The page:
~ It keeps us from growth. I wonder how many things I’ve given up because I didn’t put in the time it takes to get through the gangly period of learning.

~ It makes us think that there is some sort of “arriving” in life that doesn’t actually exist. Anyone who is at the top of their craft will tell you that they are still a beginner in many ways. Being a beginner keeps you from becoming boring. And it keeps you humble too, that’s for sure. 🙂

What to do when perfectionism comes knocking:

~ Acknowledge it and run the other way. For me, there’s no use in denying that urge to get it right the first time. So I’m learning to acknowledge it and then my form of running away is taking out another canvas to paint. In other words, I am not going to let that voice of perfectionism win the argument.

~ Pick a project that’s an easy-win. If I’m struggling with a project that’s going nowhere and I don’t know what to do with it, it’s a nice break to grab another project that’s simple enough for me to do blindfolded. Seriously. I’m convinced it’s good for your heart to do this. 🙂 That’s why I have a lot of easy-win projects on my blog. I want you to be able to find things that you can whip up and give yourself a high-five for. And hopefully you’ll get inspired to imagine some just-for-you projects while you’re at it. 🙂

~ Sometimes I have to let projects go. There is a time and a place to move on and I think we all know when that happens. This isn’t perfectionism talking anymore. It’s knowing when to say goodbye. I love what Denise wrote back to say a few days later:

I have been utterly demoralized by my progress with (a certain project), and have consequently let my guilt about lack of progress keep me from continuing with that project or moving on to another project in the same arena.  I have finally come to terms with it, and am releasing myself from the bonds of that project.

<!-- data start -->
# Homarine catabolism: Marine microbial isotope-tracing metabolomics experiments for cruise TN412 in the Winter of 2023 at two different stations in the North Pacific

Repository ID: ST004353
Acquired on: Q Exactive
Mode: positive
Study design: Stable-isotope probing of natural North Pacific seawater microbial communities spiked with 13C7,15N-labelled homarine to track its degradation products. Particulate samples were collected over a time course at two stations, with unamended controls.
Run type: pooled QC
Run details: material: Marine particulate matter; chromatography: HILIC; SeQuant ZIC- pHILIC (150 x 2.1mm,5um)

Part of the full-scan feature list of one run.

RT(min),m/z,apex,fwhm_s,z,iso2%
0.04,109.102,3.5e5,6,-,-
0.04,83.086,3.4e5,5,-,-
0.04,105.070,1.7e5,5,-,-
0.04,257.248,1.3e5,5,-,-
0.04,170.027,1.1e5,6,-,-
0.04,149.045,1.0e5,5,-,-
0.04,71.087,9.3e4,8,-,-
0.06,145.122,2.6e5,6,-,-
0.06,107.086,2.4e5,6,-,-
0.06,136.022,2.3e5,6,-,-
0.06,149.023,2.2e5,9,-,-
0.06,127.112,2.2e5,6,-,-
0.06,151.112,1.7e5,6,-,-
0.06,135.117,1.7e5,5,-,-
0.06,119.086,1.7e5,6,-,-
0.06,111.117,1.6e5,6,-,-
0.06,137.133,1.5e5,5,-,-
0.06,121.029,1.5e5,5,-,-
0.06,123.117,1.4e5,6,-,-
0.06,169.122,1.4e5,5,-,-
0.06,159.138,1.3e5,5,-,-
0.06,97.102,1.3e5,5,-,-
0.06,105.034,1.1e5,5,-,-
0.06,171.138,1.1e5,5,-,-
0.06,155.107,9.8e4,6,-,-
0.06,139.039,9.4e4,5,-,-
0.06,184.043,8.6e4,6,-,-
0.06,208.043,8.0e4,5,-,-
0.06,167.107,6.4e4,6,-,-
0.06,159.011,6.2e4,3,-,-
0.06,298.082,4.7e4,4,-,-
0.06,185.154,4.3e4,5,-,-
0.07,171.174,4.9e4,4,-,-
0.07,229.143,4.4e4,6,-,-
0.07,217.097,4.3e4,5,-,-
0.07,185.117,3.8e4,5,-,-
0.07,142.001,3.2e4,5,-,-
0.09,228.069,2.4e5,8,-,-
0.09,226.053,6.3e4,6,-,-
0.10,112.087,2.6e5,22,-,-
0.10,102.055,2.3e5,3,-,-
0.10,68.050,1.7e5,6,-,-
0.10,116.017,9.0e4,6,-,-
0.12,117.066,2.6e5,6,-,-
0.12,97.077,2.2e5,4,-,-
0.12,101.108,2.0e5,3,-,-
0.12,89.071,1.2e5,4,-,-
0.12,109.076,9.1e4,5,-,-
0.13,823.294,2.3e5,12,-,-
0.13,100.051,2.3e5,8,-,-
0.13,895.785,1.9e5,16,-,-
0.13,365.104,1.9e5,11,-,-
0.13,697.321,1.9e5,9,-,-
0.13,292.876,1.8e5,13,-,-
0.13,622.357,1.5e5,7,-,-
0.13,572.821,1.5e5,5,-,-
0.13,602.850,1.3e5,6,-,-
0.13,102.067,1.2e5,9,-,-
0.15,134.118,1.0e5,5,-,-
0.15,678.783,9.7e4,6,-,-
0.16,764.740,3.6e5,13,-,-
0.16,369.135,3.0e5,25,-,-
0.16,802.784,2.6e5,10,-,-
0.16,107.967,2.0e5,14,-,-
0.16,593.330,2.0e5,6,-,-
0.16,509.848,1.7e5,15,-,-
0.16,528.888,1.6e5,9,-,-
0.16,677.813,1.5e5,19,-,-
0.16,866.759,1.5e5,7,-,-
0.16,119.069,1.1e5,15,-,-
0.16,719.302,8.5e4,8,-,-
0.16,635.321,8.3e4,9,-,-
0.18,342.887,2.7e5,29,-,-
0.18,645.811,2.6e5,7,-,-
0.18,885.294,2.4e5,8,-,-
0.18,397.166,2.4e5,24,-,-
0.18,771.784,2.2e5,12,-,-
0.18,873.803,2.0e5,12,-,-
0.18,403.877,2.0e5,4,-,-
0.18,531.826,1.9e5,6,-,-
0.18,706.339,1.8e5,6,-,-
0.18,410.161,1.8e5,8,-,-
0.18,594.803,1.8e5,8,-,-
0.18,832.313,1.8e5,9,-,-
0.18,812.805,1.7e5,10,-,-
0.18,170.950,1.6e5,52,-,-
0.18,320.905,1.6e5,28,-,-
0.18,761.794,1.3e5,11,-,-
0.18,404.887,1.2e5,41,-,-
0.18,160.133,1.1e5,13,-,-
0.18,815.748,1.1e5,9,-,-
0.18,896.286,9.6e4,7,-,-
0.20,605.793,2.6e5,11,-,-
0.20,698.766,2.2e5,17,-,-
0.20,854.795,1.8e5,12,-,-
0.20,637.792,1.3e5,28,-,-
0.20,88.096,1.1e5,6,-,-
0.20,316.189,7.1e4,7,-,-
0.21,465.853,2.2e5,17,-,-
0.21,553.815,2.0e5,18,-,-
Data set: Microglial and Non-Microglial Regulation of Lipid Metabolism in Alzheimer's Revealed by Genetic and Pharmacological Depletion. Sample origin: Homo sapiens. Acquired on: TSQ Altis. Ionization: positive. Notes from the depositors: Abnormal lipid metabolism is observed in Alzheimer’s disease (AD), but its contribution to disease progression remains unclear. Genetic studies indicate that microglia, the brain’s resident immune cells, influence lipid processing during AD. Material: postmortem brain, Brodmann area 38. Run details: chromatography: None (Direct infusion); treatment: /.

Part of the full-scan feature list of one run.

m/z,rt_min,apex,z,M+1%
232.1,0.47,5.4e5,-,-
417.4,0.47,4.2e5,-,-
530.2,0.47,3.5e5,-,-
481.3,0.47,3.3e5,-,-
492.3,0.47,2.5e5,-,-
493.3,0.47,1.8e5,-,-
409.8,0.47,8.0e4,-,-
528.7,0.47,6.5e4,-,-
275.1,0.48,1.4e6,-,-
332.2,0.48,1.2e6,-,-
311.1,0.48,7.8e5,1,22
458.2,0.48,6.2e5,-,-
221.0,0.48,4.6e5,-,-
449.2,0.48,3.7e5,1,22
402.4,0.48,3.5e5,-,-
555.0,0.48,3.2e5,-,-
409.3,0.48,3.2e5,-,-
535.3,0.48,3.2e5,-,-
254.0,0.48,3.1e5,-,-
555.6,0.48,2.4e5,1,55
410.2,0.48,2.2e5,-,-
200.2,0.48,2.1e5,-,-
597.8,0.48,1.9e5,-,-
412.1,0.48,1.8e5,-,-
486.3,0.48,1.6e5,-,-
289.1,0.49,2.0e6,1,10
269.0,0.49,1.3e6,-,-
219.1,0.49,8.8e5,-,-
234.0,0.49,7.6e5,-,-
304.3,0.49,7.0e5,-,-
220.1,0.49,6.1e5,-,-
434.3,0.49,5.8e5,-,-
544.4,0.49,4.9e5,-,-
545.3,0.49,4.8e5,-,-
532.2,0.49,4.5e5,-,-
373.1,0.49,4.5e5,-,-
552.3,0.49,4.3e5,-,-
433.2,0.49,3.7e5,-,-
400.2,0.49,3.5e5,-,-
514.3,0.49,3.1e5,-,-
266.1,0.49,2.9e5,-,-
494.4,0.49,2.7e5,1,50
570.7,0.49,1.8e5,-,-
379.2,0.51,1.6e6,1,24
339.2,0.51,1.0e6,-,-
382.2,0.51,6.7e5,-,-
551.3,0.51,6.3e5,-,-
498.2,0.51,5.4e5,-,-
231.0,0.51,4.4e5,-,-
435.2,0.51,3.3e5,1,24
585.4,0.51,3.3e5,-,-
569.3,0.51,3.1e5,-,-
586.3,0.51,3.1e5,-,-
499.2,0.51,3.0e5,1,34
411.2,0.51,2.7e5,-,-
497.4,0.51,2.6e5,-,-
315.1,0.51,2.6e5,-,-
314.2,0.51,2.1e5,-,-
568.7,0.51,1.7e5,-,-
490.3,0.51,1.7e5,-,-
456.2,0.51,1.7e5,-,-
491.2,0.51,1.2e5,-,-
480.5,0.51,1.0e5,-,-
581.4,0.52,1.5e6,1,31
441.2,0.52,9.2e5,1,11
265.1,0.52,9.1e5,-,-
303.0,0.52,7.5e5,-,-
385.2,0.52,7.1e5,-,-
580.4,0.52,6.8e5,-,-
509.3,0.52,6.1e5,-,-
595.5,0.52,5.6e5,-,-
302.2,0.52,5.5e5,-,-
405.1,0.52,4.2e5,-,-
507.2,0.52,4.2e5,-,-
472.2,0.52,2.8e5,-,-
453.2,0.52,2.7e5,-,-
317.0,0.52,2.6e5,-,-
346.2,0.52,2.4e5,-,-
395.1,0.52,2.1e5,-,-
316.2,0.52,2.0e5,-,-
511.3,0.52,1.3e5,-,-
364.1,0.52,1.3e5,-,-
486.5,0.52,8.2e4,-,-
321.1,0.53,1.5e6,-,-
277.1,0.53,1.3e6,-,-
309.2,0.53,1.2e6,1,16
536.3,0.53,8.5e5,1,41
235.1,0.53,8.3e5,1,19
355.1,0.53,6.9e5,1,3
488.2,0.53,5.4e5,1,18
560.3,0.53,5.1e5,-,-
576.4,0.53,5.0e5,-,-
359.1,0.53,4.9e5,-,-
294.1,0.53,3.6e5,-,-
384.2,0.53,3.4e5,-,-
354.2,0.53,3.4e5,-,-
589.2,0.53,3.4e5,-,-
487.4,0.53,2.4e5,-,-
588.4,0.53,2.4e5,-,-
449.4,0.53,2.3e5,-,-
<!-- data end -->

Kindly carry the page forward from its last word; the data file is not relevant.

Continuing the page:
Brilliant, right? I think as we grow in our creative lives and continue practicing, we’ll see the lines between perfectionism and growing and moving on become more clear to us. And I absolutely believe we’ll recognize this line on a project-by-project basis.

I think that’s why I love the creative process so much. I never know what to expect.

The other day, I was on the phone waiting to pay a bill so I pulled out a canvas and began to finger paint on it. I wasn’t really looking at the canvas because I was having to give the operator different invoice numbers and such but when I was finished, I had this whimsical painting that made me so happy, I immediately hung it up in my office. This, after struggling to make those other three canvases come to life and failing miserably (at least for the moment). Creativity is a strange thing.

One last thing that’s worth mentioning and that’s that we all grow so incrementally that it’s often difficult to see that we are indeed learning and growing in our skills. Someone said it takes 1,000 paintings to learn to paint and though that number is negligible, the truth behind that thought is it takes time and practice and a lot of proverbial painted-over canvases to find your voice, style, and heart.

I hope, in the midst of everything, you and I will continue to walk down our creative paths. Go and make things. Make messes. Say goodbye to some. Keep working on others.

But above all, keep making.

Have a wonderful {and creative} day, friends!

(And thank you to Denise, for letting me share your wise words!)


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2 responses to “What To Do When Perfectionism Comes Knocking”

  1. Cath Avatar

    Great post and so true. I also struggle with the desire for perfection and it can be a real beast. You are right though, it is my logical side taking over and I sometimes need to silence her.

    1. Jennie Avatar

      I’m so glad this resonated with you, Cath. I think we all struggle with this on some level, and like you said, it’s important to know when to silence the perfectionism in order to do the work. Whatever happens, don’t stop making! 🙂